by Aniket Bhushan and Rachael Calleja
Published: April 4, 2017
This analysis is based on the GAC Statistical Report on International Assistance for the fiscal 2015-16, which was released on March 31, 2017.
What does the data show?
- The overall trend is flat, as expected. There were no major announced increases that would have been expected to impact aggregate levels over the given period.
- Official development assistance (ODA) reportable to the OECD-DAC for the period will be lower than the previous.
- The only area of note, again as expected, is the jump in refugee costs reported as ODA.
These are elaborated below. Relevant tables comparing 2015-16 with 2014-15 are provided thereafter.
A fuller update of this data will be available soon through our Foreign Aid data portal page.
Overall trend and picture: Flat as expected
Total reported international assistance for 2015-16 is CAD$5429.89 million, compared to CAD$5841.95 million in 2014-15.
Leaving aside one-time blips that inflated 2014-15 data and which we have discussed extensively, the overall trend is flat, as expected, as there were no major announced increases that would be expected to affect this period.
The total amount of assistance funded by the IAE in 2014-15 was CAD$5292.06 million. However, this included one-time exceptional payments to World Bank IDA, and loans to Ukraine. Net of this the total funded out of the IAE would have been approx. CAD$4492 million in 2014-15. The amount funded out of the IAE in 2015-16 is CAD$4637.86 million – i.e. the trend is flat.
Core development projects and programs are funded out of the IAE and through GAC. These indicate a slight increase: from CAD$3720.62 in 2014-15 to CAD$3915.44.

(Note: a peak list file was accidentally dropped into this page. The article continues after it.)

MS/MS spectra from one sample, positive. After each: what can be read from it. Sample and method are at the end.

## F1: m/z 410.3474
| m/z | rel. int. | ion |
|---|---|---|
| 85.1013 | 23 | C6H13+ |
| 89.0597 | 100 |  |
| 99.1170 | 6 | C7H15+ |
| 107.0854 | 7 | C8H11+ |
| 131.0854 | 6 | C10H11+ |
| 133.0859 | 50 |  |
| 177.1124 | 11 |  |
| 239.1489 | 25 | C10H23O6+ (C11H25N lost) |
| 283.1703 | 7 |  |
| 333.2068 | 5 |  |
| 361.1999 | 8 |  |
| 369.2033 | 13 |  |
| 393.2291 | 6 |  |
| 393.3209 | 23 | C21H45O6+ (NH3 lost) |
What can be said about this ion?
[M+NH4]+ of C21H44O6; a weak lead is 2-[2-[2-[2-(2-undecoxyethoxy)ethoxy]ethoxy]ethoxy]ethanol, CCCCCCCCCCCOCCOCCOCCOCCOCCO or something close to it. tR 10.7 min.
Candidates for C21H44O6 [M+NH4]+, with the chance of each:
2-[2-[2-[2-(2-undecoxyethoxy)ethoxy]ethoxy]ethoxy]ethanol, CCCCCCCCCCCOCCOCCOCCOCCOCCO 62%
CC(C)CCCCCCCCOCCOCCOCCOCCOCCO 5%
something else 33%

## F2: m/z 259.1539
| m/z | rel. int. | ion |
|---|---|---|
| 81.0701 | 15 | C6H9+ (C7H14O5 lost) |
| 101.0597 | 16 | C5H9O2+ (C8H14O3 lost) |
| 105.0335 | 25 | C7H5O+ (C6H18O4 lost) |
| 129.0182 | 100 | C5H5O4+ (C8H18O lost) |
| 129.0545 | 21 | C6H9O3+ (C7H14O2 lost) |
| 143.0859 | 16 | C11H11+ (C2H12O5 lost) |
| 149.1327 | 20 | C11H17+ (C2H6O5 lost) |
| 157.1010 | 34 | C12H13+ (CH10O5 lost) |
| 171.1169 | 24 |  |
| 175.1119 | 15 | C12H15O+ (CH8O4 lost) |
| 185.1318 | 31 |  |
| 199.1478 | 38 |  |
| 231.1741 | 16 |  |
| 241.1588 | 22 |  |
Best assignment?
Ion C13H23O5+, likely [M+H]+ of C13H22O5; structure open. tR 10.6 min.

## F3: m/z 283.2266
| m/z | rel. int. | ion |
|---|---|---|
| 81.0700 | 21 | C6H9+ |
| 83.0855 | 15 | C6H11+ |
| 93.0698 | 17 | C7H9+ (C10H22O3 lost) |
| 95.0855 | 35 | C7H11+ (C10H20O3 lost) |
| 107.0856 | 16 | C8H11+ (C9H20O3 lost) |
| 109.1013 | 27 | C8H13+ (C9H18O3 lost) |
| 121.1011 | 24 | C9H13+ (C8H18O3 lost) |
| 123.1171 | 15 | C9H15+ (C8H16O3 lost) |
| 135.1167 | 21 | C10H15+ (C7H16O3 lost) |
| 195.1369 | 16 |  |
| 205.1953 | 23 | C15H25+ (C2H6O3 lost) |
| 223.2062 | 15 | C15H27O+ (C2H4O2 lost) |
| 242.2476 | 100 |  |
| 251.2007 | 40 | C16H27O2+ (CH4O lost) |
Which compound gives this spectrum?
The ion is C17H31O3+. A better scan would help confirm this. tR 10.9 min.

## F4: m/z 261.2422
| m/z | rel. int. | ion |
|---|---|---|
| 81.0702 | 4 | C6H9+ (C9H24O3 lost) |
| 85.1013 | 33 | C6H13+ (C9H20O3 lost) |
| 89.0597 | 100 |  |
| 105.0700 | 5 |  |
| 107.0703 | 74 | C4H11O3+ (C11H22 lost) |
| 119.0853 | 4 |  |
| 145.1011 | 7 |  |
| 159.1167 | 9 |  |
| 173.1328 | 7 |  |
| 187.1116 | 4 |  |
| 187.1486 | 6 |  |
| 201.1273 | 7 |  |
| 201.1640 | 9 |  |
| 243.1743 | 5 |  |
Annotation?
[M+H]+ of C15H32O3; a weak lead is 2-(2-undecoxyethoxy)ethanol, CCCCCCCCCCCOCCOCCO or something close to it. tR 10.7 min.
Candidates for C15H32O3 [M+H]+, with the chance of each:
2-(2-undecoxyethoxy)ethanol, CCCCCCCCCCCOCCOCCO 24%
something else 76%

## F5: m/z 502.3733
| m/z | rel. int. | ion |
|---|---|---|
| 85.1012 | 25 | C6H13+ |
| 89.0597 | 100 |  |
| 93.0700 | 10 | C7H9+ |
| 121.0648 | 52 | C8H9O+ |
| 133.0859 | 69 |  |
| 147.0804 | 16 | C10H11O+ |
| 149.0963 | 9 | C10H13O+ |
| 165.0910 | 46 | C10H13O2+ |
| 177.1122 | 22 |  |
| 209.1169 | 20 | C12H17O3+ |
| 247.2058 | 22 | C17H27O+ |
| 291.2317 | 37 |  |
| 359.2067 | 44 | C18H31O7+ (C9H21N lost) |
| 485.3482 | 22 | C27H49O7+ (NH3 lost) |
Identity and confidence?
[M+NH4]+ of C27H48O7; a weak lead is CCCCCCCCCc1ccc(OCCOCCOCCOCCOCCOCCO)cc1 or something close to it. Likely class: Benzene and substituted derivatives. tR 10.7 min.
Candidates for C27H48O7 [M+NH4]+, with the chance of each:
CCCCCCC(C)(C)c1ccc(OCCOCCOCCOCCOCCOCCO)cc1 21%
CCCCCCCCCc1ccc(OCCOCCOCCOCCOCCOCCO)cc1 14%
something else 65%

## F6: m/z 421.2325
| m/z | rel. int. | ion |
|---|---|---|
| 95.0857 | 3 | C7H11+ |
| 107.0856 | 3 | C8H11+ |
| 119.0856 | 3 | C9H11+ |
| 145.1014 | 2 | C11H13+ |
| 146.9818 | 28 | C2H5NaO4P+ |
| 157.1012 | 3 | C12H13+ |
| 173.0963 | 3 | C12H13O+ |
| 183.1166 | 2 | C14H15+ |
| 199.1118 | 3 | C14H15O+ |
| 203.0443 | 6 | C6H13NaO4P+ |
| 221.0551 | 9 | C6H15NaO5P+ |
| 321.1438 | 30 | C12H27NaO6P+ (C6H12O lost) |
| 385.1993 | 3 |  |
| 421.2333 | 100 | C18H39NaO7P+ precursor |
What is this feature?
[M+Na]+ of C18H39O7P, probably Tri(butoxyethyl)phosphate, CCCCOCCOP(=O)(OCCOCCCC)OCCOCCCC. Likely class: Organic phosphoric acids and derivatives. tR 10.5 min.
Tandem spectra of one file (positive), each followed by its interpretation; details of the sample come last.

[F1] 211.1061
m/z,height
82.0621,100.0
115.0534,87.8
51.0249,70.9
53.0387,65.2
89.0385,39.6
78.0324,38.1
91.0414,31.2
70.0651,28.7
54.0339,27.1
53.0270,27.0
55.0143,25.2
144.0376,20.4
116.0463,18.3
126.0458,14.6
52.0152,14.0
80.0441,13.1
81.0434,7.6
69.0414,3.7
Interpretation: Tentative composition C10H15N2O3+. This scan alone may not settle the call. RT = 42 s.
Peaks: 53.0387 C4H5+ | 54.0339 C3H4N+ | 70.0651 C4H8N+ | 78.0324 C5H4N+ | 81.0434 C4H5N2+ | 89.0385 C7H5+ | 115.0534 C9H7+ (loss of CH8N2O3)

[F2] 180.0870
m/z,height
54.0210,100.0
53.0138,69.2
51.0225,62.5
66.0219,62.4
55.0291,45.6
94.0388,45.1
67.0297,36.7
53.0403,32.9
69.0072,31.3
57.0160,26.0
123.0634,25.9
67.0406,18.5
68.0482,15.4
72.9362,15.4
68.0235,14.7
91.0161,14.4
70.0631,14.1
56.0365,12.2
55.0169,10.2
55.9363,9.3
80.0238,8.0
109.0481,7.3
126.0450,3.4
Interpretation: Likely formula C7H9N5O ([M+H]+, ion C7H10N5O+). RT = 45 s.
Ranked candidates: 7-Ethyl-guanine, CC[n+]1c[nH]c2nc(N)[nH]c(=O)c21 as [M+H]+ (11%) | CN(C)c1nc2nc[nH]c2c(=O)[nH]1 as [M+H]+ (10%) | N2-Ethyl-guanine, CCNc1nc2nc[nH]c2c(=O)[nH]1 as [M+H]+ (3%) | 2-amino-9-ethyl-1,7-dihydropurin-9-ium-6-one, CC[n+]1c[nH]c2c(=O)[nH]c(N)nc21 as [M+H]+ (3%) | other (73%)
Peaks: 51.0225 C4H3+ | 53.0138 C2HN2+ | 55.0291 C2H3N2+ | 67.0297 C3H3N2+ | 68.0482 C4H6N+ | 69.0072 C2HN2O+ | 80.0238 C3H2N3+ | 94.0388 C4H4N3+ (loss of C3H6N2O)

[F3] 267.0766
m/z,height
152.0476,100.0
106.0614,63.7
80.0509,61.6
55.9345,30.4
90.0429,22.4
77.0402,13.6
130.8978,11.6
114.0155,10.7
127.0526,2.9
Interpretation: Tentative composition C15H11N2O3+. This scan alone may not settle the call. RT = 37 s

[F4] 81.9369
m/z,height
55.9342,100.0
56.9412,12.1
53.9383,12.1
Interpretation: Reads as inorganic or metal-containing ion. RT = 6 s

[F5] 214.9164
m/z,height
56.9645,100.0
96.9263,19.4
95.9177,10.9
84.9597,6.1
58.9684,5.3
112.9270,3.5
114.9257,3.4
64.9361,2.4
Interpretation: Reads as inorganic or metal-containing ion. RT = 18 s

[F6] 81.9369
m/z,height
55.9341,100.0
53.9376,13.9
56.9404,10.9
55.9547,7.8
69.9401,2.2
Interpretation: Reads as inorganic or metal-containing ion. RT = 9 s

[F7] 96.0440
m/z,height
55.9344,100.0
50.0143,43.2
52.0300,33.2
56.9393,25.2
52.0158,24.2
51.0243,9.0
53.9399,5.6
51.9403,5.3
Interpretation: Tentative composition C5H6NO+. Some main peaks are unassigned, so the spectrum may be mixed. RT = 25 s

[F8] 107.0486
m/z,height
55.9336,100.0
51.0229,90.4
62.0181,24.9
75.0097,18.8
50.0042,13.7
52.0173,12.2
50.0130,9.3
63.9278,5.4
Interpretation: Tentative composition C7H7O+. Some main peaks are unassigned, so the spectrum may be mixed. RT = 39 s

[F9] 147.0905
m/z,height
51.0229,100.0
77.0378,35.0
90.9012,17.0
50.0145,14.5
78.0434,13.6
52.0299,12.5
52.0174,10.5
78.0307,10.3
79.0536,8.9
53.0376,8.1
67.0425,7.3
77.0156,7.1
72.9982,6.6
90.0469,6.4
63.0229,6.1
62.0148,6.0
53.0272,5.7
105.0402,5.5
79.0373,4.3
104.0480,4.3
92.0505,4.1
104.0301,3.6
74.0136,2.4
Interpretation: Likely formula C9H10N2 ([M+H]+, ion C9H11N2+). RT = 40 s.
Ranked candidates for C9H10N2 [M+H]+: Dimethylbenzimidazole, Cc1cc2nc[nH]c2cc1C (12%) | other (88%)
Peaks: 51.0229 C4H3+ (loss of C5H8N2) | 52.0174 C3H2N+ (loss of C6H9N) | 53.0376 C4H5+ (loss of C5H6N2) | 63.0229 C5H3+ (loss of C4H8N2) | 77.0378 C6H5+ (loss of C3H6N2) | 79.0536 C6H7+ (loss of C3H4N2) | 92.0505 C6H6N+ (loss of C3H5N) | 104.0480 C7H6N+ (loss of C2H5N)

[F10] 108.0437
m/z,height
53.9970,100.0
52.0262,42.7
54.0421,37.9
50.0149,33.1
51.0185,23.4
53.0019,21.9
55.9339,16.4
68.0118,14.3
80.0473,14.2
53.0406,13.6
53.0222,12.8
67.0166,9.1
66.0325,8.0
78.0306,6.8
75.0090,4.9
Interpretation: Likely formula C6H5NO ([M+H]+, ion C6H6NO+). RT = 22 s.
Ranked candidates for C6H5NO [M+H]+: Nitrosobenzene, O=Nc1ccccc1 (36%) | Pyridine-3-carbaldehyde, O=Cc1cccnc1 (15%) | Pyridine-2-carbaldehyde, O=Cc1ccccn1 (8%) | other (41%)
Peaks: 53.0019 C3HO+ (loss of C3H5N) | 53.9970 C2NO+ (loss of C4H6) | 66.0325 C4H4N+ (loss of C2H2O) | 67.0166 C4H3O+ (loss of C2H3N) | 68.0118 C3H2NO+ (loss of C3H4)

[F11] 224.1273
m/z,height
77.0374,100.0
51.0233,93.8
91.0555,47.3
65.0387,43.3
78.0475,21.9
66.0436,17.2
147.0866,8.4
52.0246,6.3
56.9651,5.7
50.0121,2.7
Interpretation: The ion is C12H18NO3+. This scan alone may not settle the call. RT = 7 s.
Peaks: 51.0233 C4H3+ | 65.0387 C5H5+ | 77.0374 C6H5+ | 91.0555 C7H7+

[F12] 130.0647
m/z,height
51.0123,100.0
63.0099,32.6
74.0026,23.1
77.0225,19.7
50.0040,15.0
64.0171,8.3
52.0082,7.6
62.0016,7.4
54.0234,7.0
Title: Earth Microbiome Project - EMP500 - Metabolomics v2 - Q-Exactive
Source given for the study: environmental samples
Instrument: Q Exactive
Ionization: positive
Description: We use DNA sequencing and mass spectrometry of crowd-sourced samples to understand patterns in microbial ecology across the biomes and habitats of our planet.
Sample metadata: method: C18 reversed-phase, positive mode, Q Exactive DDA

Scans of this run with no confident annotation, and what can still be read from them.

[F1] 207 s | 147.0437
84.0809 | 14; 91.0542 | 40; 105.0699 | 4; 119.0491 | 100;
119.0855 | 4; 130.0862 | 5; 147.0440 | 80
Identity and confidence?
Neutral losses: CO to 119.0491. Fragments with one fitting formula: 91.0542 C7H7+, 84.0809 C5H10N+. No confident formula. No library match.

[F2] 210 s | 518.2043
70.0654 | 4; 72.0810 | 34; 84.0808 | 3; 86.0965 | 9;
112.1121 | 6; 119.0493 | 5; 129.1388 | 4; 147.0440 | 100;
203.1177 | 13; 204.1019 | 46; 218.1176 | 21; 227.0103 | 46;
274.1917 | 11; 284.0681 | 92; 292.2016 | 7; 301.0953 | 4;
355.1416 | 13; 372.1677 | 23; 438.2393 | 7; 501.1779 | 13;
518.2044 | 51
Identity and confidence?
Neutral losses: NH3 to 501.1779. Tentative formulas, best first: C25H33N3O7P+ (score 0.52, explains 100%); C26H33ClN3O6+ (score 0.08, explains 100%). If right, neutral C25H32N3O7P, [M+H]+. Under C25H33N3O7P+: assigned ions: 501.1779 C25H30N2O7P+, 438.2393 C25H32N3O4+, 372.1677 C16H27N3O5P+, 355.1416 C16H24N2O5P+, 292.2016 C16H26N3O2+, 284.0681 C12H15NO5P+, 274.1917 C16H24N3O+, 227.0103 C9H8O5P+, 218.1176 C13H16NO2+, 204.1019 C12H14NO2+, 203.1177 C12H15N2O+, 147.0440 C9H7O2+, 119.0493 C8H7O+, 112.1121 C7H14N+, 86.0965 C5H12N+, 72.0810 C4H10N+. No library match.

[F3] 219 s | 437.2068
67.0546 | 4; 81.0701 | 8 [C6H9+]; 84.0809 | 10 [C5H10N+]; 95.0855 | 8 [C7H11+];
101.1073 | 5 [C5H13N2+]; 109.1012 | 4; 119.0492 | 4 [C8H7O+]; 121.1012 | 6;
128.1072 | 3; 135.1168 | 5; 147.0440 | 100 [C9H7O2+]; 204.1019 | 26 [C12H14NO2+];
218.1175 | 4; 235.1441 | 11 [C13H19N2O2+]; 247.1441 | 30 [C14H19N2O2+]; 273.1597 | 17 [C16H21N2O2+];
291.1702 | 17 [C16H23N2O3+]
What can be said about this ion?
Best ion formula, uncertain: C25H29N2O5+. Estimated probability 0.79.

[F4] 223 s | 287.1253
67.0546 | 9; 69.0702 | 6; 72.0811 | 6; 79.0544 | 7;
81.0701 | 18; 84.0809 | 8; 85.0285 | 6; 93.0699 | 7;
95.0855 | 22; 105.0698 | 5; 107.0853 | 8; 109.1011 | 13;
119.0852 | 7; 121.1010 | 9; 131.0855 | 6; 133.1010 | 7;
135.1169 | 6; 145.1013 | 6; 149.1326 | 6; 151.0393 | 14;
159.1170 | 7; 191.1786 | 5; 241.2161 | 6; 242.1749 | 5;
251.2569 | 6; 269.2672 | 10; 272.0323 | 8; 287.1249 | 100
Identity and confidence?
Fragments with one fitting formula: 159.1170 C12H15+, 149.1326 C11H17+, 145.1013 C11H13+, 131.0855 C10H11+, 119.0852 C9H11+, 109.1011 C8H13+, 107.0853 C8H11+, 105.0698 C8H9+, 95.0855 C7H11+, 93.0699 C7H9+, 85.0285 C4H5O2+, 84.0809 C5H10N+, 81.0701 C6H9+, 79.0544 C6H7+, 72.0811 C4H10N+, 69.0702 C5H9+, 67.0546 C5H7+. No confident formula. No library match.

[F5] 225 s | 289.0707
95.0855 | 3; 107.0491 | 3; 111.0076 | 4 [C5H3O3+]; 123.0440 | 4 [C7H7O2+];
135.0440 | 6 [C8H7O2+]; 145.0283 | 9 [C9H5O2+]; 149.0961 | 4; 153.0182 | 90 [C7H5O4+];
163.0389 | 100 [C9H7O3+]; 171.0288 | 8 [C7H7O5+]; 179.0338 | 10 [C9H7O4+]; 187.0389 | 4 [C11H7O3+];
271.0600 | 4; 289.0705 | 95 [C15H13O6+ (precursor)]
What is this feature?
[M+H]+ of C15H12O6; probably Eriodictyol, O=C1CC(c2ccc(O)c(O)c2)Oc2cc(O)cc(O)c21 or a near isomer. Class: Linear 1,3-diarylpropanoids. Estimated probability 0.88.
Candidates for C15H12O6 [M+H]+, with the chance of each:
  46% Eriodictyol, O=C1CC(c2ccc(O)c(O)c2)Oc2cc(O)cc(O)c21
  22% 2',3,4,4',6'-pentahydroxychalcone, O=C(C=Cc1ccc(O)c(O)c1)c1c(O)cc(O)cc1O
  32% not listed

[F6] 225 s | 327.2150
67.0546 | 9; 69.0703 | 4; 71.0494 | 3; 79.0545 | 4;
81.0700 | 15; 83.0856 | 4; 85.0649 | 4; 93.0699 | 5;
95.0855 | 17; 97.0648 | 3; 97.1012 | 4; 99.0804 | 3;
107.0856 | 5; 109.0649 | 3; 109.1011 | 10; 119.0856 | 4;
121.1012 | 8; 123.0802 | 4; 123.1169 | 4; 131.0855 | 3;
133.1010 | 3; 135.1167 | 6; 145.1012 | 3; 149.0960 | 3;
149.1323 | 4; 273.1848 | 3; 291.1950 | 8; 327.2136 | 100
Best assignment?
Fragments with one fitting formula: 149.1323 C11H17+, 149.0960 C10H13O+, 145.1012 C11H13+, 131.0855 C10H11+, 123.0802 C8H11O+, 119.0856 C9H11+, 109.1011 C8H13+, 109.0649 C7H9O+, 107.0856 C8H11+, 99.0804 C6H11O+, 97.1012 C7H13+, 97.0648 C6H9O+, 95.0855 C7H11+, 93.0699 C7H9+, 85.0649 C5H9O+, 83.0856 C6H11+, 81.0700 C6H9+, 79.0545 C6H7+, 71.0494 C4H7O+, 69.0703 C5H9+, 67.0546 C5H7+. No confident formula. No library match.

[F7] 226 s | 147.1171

ODA reportable to OECD-DAC will be down
The IAE is Canada’s budgetary tool for international development. It overlaps significantly with the OECD-DAC definition of “ODA” but is not exact.
For 2014-15, which accounts for OECD-DAC 2015 figures, the total reportable ODA from Canada was CAD$5712.89 million. The figure for 2015-16 is slightly lower, at CAD$5280.98 million.
Again, the 2014-15 figure included one-time items, so it is not a surprise to see this decline. However, there are other factors to keep in mind. The OECD data is on a calendar year basis, while the above Canadian figures are on a fiscal year basis. The above are in CAD$ while the OECD are normalized to US$. Leaving aside the change in denominator (growth in Canada has been tepid), this should imply the ODA/GNI ratio, which was last reported at 0.28, will be flat or lower, 2015 compared to 2016. Again, this is hardly a surprise as the impact of one-time items already inflated this ratio in 2015.
Big jump in refugee resettlement costs reported as ODA (as expected)
A key finding from comparisons is the impact of refugee resettlement on Canada’s ODA figures. Refugee resettlement costs (only 1st year) are reportable as ODA according to DAC rules. As we have shown, this was already starting to have a major impact in the case of many donors, as well as overall aid figures.
But, as we predicted, the impact in Canada’s figures would take more time because the 1st year of resettled Syrian refugees is only now showing up in Canadian data.
We see this starkly when comparing 2015-16 with 2014-15.
- Total reported refugee costs (both federal and provincial) in 2014-15 were: CAD$ 271.05 million. About 4.6% of total assistance.
- Total reported refugee costs in 2015-16 were: CAD$ 517.09 million. About 9.5%.
Even accounting for the change in denominator (again, due to exceptional items in the previous year), this still represents a near doubling (roughly 91% increase).
Minus the effect of this increase in refugee costs that are reportable as ODA, Canada’s forthcoming ODA figures for 2016 (soon to be released by the OECD-DAC) would be even lower.